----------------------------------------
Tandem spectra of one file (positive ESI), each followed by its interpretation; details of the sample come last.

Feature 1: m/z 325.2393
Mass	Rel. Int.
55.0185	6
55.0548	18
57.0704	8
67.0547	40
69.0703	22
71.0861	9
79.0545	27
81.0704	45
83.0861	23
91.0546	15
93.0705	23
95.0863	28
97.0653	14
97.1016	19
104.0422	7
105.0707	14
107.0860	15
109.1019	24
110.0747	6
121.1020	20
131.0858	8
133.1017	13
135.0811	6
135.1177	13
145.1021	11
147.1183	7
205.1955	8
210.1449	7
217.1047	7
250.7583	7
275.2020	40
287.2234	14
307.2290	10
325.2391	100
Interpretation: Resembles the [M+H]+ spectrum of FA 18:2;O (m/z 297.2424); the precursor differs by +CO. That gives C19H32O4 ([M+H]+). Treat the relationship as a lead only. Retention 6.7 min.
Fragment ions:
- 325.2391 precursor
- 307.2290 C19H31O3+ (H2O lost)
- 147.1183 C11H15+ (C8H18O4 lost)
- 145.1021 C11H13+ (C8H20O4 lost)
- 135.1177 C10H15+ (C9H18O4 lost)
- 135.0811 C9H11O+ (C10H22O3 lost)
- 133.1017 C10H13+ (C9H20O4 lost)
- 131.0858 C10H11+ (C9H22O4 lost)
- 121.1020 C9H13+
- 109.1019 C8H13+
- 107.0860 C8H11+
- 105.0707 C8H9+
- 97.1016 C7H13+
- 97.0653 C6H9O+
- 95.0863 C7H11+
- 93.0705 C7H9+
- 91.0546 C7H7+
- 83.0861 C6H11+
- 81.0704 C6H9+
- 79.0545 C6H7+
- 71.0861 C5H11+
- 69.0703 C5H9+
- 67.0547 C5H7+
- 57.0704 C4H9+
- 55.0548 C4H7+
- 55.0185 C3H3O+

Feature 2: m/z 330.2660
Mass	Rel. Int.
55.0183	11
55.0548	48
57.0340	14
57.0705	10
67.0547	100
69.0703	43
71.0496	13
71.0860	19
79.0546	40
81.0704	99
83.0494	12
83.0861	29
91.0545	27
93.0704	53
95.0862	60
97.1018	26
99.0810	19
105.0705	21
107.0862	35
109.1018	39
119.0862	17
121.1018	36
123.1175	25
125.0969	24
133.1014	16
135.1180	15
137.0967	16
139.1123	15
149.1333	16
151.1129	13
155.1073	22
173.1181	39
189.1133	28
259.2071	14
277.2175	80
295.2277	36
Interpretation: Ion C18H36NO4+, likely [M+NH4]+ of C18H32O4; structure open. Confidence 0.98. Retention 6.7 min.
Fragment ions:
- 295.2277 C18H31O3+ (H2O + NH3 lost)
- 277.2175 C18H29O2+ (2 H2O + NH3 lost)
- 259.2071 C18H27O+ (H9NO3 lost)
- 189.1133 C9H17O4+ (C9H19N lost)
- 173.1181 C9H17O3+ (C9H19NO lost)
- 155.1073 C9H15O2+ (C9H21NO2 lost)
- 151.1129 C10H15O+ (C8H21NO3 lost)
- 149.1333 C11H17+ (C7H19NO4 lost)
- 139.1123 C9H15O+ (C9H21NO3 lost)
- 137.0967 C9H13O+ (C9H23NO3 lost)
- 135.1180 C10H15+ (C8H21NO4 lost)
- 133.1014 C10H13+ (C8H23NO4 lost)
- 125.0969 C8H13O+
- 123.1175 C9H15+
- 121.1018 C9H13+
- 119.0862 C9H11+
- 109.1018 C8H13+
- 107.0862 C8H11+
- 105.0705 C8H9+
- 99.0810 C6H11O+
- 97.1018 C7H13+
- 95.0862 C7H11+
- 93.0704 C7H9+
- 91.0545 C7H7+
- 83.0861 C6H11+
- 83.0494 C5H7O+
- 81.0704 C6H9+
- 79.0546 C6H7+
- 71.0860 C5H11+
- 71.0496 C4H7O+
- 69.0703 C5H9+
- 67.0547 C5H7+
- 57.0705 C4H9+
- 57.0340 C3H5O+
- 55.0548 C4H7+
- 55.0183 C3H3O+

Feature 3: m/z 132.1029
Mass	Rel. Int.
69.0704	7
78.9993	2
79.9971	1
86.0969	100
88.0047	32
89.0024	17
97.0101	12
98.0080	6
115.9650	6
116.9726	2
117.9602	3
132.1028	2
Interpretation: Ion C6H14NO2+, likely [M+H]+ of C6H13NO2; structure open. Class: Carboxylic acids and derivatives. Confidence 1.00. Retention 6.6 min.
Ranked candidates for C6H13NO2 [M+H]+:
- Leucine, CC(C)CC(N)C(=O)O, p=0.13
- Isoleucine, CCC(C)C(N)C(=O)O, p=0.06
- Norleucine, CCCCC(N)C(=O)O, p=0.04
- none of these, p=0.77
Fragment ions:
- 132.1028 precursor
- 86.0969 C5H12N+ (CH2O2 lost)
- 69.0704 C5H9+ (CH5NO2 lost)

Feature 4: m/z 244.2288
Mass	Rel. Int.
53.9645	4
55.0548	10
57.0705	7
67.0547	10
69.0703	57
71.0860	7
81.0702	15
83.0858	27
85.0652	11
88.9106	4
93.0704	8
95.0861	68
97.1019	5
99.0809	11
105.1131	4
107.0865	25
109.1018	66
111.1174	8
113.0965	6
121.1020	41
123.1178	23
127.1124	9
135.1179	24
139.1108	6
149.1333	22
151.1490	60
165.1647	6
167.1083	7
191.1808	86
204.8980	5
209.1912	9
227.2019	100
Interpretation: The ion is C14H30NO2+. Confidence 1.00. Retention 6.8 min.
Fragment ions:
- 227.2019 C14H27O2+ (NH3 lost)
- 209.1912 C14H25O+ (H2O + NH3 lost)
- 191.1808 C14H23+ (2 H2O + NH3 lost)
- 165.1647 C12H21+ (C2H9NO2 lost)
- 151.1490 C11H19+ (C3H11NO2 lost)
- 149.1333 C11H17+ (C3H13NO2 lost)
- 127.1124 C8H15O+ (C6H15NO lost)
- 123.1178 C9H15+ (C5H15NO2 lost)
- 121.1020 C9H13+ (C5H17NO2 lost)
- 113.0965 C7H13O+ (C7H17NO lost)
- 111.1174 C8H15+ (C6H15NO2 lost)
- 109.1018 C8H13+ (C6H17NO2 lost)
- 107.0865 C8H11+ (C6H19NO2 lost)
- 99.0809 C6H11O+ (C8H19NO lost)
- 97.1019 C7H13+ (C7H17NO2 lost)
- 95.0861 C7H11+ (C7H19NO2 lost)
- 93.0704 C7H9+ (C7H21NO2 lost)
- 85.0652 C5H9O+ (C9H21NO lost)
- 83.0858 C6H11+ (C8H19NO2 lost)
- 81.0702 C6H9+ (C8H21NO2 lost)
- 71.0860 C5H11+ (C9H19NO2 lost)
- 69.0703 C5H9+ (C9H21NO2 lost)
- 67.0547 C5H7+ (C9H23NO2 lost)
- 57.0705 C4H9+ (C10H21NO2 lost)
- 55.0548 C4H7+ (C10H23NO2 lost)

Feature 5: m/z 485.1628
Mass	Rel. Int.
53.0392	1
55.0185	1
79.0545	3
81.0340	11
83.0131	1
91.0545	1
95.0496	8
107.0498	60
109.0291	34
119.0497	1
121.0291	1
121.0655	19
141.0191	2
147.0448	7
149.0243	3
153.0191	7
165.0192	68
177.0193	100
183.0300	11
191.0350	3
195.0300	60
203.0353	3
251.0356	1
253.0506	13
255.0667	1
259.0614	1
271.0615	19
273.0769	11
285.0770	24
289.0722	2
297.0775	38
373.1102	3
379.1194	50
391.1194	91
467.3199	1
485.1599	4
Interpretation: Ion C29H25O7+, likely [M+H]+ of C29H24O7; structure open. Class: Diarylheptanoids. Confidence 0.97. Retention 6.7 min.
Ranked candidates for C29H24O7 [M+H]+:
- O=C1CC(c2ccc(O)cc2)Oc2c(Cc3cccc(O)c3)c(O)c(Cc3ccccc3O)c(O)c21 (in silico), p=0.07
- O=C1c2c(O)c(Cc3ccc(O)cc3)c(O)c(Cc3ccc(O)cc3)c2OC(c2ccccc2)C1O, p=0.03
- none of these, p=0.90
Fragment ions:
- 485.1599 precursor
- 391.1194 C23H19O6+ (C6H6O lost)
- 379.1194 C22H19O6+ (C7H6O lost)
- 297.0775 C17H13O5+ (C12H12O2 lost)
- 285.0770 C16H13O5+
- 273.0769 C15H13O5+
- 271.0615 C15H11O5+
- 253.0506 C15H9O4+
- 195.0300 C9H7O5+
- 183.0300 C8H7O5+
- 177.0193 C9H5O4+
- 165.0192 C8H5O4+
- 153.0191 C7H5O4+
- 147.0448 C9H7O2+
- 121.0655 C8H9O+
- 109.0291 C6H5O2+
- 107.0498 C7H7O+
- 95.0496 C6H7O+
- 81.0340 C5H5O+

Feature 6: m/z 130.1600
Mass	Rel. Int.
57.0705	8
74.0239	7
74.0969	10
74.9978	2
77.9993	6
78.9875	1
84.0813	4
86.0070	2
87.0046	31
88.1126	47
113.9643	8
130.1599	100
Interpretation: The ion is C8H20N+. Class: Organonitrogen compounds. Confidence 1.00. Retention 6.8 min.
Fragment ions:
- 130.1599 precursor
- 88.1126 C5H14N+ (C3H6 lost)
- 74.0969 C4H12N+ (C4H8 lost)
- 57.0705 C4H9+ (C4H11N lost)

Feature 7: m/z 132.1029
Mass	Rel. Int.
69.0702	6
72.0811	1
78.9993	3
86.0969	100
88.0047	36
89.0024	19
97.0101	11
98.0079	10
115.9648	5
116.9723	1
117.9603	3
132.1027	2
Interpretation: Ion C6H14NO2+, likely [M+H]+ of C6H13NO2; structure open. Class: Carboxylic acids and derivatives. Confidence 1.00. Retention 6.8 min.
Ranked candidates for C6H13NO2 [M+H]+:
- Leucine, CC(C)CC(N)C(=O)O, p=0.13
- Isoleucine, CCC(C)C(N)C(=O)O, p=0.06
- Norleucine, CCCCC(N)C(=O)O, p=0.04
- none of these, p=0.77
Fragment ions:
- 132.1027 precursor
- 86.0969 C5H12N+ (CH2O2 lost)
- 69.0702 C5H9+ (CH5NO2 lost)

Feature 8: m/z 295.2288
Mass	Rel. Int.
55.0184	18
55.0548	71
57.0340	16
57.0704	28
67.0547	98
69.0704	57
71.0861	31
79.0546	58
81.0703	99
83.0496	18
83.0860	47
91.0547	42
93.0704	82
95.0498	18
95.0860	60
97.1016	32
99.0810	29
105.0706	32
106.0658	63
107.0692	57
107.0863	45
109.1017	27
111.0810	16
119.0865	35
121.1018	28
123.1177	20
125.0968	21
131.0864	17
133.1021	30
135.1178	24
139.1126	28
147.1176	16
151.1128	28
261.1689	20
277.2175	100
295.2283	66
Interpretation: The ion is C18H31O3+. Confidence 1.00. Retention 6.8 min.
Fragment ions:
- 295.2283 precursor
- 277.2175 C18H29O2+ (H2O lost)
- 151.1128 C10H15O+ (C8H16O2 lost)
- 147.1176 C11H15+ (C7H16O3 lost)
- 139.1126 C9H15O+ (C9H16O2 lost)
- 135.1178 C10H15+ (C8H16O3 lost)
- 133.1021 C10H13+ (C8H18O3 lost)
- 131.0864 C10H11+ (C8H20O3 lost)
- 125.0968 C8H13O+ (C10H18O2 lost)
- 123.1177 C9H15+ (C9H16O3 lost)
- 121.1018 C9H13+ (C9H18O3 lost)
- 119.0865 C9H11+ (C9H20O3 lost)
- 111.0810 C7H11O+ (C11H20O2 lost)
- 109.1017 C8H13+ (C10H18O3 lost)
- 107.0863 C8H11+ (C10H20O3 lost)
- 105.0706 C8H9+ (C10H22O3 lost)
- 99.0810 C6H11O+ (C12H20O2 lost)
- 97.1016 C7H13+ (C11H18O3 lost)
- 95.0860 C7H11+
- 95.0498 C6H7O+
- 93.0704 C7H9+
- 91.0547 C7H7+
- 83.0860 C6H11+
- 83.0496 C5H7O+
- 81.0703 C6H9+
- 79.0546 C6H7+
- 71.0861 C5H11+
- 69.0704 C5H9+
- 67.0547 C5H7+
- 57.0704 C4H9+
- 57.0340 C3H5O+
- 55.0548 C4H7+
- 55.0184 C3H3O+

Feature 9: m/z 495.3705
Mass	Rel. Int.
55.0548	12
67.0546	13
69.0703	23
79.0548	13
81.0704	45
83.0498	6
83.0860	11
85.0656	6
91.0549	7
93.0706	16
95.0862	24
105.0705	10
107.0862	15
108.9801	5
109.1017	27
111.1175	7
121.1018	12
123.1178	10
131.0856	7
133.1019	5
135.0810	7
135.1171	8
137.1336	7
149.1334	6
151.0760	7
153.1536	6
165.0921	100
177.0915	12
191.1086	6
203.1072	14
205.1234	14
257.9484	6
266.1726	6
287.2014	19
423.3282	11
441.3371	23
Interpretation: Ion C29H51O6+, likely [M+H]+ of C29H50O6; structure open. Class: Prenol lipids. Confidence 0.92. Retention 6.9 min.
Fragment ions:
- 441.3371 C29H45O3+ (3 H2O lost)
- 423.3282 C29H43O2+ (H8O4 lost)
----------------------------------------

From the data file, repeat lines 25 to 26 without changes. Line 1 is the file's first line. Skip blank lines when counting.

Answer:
133.1017	13
135.0811	6